The sad fact is that Dragon Dice is pretty good, not a scratch on World In Flames but it beats the but off collectable card games. The game is played to a points total, 23 points come in a basic pack, we play to 24 which TSR say is the tournament size, it is as good a number as any. For each 25 points a player must have 1 Dragon (buy 1 basic pack) and provide 2 Terrain dice regardless of the size of the force. Terrain comes in 4 types with races having some bonus in 1 terrain, to get exactly the right terrain mix will require a few packs and a bit of luck, this is a serious gripe. At a pinch ordinary marbled type D8s can be used for terrain. The dice points are made up from 1 point per small D6, 2 per medium, 3 for a large and 4 for a D10 monster (only found in kickers).

All the dice are colour based, Dragons have 1 solid colour others are a marbled effect of 2 colours. In some cases these 2 basic colours merge rather too well leaving dice that are not exactly the right colour. Goblins for instance are yellow and black but many of my Goblin dice are green and black where the colours have run in the mould. Being yellow and black they can cast yellow (TSR call this gold) or black magic. They work better in swamp terrain which happens to be green and yellow. Other races have similar colour combinations and preferred terrain although none of the 4 basic races have any benefit form flat terrain and 2 races do well in mountains, the final terrain is coast.

Dice do not have numbers but little pictures of varying clarity. 1 is always an icon which is supposed to be a picture of the unit's head. The icon result can be used as any other result when rolled and counts as not 1 result but a number of results equal to the points value of the die, from 1 to 4. Also icon results count as double that number if used for magic on a terrain die that matches 1 colour of the icon die. The other sides have up to 5 marks all the same on each face, these represent magic, missile, melee, manoeuvre, saves or some special action. The smallest D6s have 1 face with 2 marks the same, 1 icon and the remaining 4 sides with 1 mark each but always lacking at least 1 mark. There are 5 different dice of each size each of which will be strong in 1 area. The Terrain dice are marked on the 1st 7 faces for magic, then missile, then melee exactly how many of each depends on the type of terrain, the 8th face has a special effect.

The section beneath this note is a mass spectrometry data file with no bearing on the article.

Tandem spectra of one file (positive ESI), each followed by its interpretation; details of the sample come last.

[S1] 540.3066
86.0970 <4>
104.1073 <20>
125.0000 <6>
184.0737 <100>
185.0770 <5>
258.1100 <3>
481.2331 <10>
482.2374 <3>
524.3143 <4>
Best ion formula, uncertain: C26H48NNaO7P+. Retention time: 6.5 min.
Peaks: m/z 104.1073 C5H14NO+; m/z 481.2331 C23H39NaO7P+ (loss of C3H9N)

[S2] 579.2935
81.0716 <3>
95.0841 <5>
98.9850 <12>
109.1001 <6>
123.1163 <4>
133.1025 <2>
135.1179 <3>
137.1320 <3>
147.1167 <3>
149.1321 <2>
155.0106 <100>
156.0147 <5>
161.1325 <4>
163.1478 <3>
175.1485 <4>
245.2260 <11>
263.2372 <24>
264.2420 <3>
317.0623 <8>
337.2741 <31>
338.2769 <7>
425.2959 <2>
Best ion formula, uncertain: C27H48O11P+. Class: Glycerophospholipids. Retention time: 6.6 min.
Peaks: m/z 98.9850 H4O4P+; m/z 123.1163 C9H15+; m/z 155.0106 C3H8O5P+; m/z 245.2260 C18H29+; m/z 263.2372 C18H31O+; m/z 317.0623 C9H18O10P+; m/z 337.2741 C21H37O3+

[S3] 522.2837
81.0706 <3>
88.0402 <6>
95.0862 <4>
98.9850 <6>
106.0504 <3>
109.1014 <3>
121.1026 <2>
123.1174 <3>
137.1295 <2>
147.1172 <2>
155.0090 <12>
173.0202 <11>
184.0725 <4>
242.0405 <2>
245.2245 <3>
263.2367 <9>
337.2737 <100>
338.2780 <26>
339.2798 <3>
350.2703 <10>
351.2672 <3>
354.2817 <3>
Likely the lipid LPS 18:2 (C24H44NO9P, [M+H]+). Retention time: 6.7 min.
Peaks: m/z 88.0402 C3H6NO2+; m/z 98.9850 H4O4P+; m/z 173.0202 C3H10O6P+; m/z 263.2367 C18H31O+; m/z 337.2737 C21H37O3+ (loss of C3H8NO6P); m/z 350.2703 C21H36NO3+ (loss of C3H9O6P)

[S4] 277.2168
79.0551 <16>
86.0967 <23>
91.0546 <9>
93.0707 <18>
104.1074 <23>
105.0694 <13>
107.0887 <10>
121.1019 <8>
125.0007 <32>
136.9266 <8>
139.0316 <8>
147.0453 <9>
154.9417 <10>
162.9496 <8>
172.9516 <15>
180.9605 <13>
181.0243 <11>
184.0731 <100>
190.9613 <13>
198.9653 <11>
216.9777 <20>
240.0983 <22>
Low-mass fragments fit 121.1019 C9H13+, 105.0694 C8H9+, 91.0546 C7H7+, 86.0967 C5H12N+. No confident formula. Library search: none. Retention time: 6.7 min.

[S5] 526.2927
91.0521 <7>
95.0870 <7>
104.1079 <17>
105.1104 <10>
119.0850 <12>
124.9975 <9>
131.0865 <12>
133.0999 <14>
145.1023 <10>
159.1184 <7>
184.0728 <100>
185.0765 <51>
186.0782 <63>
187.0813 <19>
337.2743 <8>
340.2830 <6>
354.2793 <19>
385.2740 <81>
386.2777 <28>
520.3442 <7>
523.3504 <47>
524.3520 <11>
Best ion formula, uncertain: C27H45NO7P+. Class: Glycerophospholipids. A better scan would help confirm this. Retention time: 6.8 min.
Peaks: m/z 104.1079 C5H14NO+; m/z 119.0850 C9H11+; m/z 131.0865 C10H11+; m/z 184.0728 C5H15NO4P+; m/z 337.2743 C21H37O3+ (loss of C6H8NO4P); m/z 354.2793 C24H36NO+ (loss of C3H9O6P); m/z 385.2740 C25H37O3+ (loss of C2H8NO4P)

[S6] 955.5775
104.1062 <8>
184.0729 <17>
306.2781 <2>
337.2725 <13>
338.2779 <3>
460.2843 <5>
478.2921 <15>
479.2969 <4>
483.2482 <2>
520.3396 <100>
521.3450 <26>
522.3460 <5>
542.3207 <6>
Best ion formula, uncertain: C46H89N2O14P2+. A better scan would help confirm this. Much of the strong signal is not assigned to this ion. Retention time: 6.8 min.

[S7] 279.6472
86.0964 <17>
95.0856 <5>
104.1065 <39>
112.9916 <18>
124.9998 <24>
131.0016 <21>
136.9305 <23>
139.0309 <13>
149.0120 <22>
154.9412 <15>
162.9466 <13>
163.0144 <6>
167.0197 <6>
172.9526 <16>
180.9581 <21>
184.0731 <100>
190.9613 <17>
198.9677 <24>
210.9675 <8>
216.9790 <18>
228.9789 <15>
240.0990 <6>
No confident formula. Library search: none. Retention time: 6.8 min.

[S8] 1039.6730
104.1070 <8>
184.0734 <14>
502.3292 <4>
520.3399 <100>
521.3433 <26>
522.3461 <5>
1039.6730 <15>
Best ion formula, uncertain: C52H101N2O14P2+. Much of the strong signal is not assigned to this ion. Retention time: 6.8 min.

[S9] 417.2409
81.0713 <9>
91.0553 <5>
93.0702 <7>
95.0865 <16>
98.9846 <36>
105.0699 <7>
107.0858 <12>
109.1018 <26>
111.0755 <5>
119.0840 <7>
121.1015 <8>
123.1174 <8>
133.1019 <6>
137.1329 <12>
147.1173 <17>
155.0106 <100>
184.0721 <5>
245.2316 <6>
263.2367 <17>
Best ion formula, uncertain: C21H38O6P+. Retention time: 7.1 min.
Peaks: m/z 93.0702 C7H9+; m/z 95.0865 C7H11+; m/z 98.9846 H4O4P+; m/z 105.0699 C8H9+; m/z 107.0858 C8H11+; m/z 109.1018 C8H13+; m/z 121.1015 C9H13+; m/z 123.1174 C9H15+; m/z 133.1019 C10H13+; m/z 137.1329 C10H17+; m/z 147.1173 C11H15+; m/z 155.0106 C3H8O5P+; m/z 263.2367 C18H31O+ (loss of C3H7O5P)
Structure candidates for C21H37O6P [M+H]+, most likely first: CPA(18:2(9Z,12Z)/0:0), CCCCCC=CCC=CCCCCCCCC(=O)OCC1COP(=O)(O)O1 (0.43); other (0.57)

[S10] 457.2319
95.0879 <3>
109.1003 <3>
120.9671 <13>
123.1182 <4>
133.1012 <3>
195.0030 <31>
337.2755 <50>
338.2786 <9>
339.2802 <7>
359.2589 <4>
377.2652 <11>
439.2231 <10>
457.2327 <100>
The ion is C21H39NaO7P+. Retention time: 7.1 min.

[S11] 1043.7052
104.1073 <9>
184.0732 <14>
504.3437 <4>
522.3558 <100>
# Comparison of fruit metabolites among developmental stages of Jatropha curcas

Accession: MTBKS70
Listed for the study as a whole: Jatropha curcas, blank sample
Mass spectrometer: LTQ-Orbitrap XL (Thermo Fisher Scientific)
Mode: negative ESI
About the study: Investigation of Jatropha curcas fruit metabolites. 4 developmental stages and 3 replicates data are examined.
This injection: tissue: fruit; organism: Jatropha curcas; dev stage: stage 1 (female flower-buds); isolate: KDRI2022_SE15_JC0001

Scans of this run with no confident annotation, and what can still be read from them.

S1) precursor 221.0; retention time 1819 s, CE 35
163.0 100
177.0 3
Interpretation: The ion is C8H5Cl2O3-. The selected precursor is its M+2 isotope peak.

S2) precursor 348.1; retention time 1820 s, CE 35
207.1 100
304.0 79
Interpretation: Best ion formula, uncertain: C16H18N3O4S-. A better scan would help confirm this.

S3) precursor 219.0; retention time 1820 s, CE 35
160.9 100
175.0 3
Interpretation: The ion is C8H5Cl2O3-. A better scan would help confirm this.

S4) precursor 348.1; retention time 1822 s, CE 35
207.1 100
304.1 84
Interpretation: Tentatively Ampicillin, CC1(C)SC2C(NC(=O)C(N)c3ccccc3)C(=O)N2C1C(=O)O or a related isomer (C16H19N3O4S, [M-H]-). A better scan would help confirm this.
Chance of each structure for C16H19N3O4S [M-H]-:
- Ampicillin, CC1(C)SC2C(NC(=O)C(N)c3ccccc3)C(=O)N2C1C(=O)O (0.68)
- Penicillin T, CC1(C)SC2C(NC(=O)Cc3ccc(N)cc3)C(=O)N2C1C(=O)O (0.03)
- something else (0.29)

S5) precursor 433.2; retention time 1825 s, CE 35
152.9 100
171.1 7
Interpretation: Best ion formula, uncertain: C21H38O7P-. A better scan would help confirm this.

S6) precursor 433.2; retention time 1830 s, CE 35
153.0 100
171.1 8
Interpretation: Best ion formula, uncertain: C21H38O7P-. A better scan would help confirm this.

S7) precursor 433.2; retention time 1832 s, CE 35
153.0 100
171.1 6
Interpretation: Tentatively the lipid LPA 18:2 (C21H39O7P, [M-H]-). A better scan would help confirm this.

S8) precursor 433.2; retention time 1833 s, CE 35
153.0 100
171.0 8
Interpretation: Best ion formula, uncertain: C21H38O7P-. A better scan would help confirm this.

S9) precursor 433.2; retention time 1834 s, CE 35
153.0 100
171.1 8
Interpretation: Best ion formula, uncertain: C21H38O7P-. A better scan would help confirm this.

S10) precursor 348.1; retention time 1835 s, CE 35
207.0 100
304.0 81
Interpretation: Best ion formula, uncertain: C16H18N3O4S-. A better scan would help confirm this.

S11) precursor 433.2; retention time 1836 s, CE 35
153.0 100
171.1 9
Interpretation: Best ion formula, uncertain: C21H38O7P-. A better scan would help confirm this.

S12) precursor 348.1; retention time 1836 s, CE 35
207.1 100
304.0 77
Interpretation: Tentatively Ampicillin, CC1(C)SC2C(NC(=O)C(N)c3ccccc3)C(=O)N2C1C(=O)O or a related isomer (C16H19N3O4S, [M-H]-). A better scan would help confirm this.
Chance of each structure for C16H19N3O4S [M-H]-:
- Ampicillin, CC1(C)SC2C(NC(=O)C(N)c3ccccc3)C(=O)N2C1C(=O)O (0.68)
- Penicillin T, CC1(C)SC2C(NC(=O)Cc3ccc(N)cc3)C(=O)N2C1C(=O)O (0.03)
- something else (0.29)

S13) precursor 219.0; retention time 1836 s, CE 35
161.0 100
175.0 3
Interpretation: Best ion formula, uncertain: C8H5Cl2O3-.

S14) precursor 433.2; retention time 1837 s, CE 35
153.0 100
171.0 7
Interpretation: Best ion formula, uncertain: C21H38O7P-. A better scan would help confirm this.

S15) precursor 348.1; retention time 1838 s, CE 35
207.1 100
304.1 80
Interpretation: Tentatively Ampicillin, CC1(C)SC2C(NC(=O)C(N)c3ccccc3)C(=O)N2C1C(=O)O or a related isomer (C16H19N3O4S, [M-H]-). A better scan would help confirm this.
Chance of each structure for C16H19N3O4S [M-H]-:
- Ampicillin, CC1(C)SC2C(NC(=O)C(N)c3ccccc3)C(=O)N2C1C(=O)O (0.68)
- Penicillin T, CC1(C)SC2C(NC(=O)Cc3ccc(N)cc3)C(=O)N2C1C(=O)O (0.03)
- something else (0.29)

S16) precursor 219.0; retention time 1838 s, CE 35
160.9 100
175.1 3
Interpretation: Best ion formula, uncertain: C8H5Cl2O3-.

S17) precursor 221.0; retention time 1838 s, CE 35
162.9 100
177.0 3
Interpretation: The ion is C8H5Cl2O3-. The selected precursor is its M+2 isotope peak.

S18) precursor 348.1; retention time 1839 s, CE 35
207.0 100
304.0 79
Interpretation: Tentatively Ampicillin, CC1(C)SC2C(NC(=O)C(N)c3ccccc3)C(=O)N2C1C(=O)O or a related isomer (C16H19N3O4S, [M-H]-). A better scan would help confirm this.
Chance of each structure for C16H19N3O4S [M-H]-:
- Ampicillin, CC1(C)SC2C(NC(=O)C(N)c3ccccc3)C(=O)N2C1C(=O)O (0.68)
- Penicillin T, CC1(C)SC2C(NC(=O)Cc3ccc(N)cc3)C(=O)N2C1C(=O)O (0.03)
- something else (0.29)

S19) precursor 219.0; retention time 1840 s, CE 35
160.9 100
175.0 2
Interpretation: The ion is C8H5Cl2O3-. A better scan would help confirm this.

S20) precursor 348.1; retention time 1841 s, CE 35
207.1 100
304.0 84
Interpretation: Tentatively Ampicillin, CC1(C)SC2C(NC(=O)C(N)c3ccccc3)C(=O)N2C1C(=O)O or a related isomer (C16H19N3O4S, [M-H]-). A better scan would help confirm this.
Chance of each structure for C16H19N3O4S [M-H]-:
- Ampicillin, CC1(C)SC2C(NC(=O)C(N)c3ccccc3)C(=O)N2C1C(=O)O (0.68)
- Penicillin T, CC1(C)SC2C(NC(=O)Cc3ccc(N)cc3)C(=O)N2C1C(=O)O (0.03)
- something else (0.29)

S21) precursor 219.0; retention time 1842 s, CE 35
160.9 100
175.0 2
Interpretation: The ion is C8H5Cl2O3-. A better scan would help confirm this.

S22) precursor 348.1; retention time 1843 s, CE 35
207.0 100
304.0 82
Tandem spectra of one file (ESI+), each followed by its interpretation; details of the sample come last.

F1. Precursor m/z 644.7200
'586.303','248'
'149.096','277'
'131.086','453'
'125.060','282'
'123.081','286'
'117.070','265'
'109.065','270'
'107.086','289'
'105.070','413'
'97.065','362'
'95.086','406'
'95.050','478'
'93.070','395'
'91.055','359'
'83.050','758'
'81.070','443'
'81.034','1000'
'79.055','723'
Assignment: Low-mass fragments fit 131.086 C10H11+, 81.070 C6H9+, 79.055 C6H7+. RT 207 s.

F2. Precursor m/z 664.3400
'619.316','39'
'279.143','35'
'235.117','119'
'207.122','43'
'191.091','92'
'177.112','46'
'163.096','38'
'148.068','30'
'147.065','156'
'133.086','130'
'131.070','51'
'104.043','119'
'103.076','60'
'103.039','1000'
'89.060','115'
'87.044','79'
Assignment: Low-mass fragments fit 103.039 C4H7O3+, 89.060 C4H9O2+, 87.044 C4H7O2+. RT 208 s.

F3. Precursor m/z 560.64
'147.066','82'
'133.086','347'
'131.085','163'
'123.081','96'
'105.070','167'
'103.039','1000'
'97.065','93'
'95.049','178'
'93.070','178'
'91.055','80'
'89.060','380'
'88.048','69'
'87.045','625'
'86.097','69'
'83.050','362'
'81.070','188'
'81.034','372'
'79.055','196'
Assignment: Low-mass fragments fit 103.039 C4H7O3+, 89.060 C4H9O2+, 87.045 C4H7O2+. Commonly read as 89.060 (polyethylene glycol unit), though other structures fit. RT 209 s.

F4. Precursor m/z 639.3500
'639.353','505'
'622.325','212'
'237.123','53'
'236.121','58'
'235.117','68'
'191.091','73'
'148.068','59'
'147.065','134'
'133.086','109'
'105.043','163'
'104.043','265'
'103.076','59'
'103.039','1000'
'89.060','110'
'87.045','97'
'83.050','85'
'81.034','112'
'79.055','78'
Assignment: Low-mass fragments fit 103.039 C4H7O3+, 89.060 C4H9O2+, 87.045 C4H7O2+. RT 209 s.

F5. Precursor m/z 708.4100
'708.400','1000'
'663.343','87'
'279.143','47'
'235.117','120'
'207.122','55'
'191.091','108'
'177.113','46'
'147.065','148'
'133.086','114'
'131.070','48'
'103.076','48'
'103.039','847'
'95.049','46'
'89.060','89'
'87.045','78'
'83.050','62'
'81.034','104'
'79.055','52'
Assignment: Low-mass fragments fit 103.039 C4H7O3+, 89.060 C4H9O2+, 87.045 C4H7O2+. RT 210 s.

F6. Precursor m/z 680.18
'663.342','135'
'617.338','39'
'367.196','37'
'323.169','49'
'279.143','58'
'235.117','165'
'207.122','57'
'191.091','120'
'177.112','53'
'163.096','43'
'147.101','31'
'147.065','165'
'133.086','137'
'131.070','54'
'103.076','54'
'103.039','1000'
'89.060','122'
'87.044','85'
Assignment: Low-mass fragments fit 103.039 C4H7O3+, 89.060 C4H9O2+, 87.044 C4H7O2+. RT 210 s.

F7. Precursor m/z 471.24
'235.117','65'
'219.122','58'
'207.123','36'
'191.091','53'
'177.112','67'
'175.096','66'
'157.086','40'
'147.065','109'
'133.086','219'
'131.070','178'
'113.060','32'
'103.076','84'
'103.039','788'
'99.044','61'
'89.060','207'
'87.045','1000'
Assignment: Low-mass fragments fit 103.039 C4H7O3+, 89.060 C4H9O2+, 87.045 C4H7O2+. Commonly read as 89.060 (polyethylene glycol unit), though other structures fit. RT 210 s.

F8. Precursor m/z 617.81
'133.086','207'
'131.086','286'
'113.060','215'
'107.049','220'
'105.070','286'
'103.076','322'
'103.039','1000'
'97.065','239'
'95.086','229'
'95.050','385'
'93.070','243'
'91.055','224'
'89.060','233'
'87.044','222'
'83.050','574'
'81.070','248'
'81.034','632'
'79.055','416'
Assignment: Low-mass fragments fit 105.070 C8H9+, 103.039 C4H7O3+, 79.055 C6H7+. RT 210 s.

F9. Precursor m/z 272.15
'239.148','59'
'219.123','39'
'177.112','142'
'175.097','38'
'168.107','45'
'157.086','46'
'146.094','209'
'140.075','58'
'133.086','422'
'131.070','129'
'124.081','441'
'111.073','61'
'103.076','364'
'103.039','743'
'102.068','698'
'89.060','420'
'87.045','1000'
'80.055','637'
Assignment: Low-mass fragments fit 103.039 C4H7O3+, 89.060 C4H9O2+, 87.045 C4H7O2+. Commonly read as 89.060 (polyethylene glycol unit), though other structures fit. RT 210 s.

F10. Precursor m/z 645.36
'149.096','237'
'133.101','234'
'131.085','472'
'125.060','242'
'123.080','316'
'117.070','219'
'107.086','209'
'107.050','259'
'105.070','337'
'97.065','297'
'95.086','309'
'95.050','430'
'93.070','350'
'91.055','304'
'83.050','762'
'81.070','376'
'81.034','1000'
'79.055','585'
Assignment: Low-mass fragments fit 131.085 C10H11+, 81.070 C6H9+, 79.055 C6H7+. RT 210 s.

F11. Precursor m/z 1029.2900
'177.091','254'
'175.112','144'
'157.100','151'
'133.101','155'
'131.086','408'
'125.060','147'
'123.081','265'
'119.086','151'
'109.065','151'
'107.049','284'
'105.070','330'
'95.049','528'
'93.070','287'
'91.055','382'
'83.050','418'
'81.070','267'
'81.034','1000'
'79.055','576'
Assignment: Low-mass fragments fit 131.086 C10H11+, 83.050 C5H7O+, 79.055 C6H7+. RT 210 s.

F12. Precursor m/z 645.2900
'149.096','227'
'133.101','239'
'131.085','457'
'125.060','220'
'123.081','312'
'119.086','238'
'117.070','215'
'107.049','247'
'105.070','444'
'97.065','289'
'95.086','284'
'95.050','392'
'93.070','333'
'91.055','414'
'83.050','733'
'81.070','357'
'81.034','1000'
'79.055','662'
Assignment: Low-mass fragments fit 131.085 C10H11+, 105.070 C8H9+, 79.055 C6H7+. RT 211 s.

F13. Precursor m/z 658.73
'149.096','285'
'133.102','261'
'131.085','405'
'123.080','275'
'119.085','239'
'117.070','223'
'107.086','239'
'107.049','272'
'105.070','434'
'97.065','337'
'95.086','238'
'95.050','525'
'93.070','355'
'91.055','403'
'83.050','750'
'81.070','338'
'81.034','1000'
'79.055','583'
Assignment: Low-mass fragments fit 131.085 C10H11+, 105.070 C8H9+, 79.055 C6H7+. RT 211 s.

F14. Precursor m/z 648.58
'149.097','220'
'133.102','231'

Play is best explained for 2 players, they both put their Dragons and terrain to 1 side and divide the remaining dice into 3 armies. Both players use 1 terrain dice as their home and put the other forward as the frontier. 1 of the 3 armies is then designated as the horde and this is rolled by both players, the player with most manoeuvre and icon results goes 1st and gets to choose which dice will be the frontier. If a frontier dice can be placed giving an advantage to your army but not any other then a big initial advantage has been gained. This horde army is then placed next to the opponent's home terrain, the other 2 armies are then placed at the friendly home dice and the frontier. With more players everyone rolls for a frontier but only 1 die gets placed and terrain will end up with up to 3 armies at each die, some armies may have to remain in reserve at the start of the game.